Muckrakers and Political Reforms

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The impact and origins of muckraking journalism in the U.S

Summary:

Muckraking journalism originated in the late 19th century and gained prominence in the early 20th century, aiming to raise public awareness about societal issues caused by the industrial revolution. Influential muckrakers like Upton Sinclair and Ida Tarbell played key roles in enacting legislation such as the Pure Food and Drug Act and the Meat Inspection Act. This reform-driven journalism, akin to today's investigative reporting, inspired significant societal change.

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How did muckraking journalism change the U.S?

I wanted to add a specific detail.  Roosevelt was VERY impressed with Lewis' "The Jungle," so much so that it is often directly linked to the Pure Food and Drug Act of 1906. 

It is easy to find information about this, but you might want to start with a letter from Roosevelt to Lewis:  http://www.teachingamericanhistory.org/library/index.asp?document=1299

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How did muckraking journalism change the U.S?

The 'Muckrakers' style of journalism articulated reform, reform, reform. Beginning in the late 19th century and gaining popularity through the first decade of the 20th century, their agenda was to raise public awareness. It is important to note that this style of journalism was met with rising literacy rates, which meant public opinion would eventually get louder. This style of journalism inspired Americans to take action against the ills of society created by the industrial revolution. For example, the stratifications between big business and those they employed, child labor, relationships between big business and political machines, unhealthy and unsanitary working conditions to name but a few. The influence of well known muckrakers such as Upton Sinclair, Ida Tarbell and Jacob Riis were instrumental in the passage of important congressional legislation. Two of the best well known laws are the Food and Drug Act and The Meat Inspection Act. These laws along with many others were passed due to the publics' outcry for reform. The public was educated about these social ills due to this new brand of journalism. By today's standards this type of journalism is regarded as the 'investigative reporter'.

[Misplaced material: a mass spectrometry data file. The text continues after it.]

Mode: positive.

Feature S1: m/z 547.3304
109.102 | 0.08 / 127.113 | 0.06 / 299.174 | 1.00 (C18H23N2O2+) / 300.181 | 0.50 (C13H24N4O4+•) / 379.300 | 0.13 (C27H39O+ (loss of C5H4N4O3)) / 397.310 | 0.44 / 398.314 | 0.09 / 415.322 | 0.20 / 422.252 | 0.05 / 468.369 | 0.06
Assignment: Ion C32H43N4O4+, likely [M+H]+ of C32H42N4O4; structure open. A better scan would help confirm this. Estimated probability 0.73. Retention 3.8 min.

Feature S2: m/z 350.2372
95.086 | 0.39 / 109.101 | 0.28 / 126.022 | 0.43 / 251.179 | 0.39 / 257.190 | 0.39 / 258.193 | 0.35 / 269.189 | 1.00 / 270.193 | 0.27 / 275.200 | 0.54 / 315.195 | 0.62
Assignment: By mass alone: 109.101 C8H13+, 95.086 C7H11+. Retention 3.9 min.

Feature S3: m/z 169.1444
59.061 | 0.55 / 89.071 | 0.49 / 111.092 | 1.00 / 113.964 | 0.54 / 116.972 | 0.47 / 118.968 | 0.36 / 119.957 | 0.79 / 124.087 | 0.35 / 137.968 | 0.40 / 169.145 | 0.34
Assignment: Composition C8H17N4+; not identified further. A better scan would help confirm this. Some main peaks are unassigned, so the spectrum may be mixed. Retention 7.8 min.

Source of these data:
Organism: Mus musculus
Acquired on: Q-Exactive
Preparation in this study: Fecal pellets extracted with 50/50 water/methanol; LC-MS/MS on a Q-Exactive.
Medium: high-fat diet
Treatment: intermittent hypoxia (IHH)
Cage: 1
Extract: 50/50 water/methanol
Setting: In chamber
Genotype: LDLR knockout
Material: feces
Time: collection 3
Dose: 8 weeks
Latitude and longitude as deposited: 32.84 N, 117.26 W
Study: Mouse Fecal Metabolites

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Why and how was muckraking possible?

Muckraking should be viewed as a significant feature of the Progressive Era in the United States. During this period, myriad reforms, increased government regulation, environmental protection, and trust busting took place. The muckrakers informed the public of the issues of the day and helped win public support for significant changes. Rapid industrialization in the late nineteenth century had led to vast transformations in the country, and the muckrakers played an indispensable role in publicizing those that had had an adverse impact.

The term muckraker was first coined by President Teddy Roosevelt in a speech in April 1906. A muckraker, one who rakes muck, spread often scandalous news about shortcomings in the economy and society.

One prominent muckraker was Upton Sinclair, author of The Jungle. This book exposed unsanitary conditions in Chicago's meatpacking industry. Sinclair, a socialist, wrote the book in an effort to highlight the plight of poor immigrants and their long hours of drudgery in factories. The American public was incensed by the filthy methods and ingredients used in meat production and demanded reform. The result was the passage of the Food and Drug Act of 1906.

The case of Upton Sinclair was not an anomaly. Muckrakers often paved the way for political reforms and new legislation. Another example of this phenomenon was Ida Tarbell's scathing indictment of the oil business in her book The History of the Standard Oil Company (1904). Her book helped lead to the breakup of some monopolies.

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